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According to the prescriptions given by the magicians, a fresh sheep's milt is the best application for pains in the spleen, the person who applies it uttering these words: "This I do for the cure of the spleen." This done, it is enjoined that the milt should be covered up with mortar in the wall of the patient's sleeping-room, and sealed with a ring, a charm1 being repeated thrice nine times. A dog's milt, removed from the animal while still alive, taken with the food, is a cure for diseases of the spleen: some, again, attach it fresh to that part of the patient's body. Others give the patient—without his knowing it—the milt of a puppy two days old, to eat, in squill vinegar; the milt, too, of a hedge-hog is similarly used. Ashes of burnt snails are employed, in combination with linseed, nettle-seed, and honey, the treatment being persisted in till the patient is thoroughly cured.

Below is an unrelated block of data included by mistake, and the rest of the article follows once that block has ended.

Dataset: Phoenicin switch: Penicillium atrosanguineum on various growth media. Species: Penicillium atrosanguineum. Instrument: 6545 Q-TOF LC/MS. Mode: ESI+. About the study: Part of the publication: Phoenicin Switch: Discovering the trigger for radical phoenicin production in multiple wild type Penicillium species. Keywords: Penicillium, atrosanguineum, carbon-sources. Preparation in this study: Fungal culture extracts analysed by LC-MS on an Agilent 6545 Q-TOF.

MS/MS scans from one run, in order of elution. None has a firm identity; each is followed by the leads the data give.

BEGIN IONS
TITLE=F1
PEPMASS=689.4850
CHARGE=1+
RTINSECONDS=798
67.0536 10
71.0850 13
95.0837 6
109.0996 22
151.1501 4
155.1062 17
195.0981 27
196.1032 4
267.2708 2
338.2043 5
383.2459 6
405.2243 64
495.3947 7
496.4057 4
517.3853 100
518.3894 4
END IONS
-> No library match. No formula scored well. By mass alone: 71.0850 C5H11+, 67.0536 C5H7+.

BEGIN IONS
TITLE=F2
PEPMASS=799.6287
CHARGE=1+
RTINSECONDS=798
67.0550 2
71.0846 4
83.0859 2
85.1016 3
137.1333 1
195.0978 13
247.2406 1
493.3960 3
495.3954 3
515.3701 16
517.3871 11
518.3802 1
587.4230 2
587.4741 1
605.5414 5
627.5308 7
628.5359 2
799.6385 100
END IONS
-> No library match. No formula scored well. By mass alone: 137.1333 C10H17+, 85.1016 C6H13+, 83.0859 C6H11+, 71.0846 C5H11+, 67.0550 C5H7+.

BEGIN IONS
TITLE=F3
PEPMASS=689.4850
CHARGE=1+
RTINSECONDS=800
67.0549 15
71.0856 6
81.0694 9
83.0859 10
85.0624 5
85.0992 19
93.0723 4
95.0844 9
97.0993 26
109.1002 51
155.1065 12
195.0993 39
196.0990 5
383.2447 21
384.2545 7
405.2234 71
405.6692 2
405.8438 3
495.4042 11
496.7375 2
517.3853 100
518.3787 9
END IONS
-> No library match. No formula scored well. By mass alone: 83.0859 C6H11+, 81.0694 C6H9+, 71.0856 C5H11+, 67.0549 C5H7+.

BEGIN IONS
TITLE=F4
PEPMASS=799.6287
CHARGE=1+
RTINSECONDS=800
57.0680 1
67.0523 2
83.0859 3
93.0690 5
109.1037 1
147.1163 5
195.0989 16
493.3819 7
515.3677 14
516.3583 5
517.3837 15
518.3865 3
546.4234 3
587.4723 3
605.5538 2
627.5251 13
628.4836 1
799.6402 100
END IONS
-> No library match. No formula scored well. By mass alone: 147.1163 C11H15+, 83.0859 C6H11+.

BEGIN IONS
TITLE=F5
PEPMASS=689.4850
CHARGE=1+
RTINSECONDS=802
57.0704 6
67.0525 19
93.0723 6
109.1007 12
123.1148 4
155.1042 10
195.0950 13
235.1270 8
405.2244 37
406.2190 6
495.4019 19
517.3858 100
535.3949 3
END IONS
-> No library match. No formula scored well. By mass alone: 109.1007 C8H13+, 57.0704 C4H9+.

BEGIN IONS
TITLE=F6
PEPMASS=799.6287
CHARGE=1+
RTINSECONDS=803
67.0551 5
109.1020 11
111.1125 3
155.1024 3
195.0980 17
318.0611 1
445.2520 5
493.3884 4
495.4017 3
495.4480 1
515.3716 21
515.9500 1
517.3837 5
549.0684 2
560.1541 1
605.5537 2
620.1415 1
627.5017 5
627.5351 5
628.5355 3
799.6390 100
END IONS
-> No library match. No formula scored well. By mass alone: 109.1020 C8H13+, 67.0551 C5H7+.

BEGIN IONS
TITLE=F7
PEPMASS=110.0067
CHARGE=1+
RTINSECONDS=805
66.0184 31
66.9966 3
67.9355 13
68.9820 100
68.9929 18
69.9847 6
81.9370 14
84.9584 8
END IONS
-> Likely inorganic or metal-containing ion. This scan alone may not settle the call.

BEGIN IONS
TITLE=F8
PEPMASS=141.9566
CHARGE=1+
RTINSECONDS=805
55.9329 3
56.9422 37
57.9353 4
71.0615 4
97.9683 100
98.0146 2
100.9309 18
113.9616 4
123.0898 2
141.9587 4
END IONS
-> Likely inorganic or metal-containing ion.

A green lizard has a remedial effect, suspended alive in an earthen vessel, at the entrance of the sleeping-room of the patient, who, every time he enters or leaves it, must take care to touch it with his hand: the head, too, of a horned owl, reduced to ashes and incorporated with an unguent; honey, also, in which the bees have died; and spiders, the one known as the "lycos"2 in particular.

1 "Carmen." Holland says "the aforesaid charm:" but this does not appear from the context. From the account, however, given by Marcus Empiricus, we learn that the charm, thus repeated twenty-seven times, is the same as that already given.

2 Or "wolf." See B. xi. c. 28.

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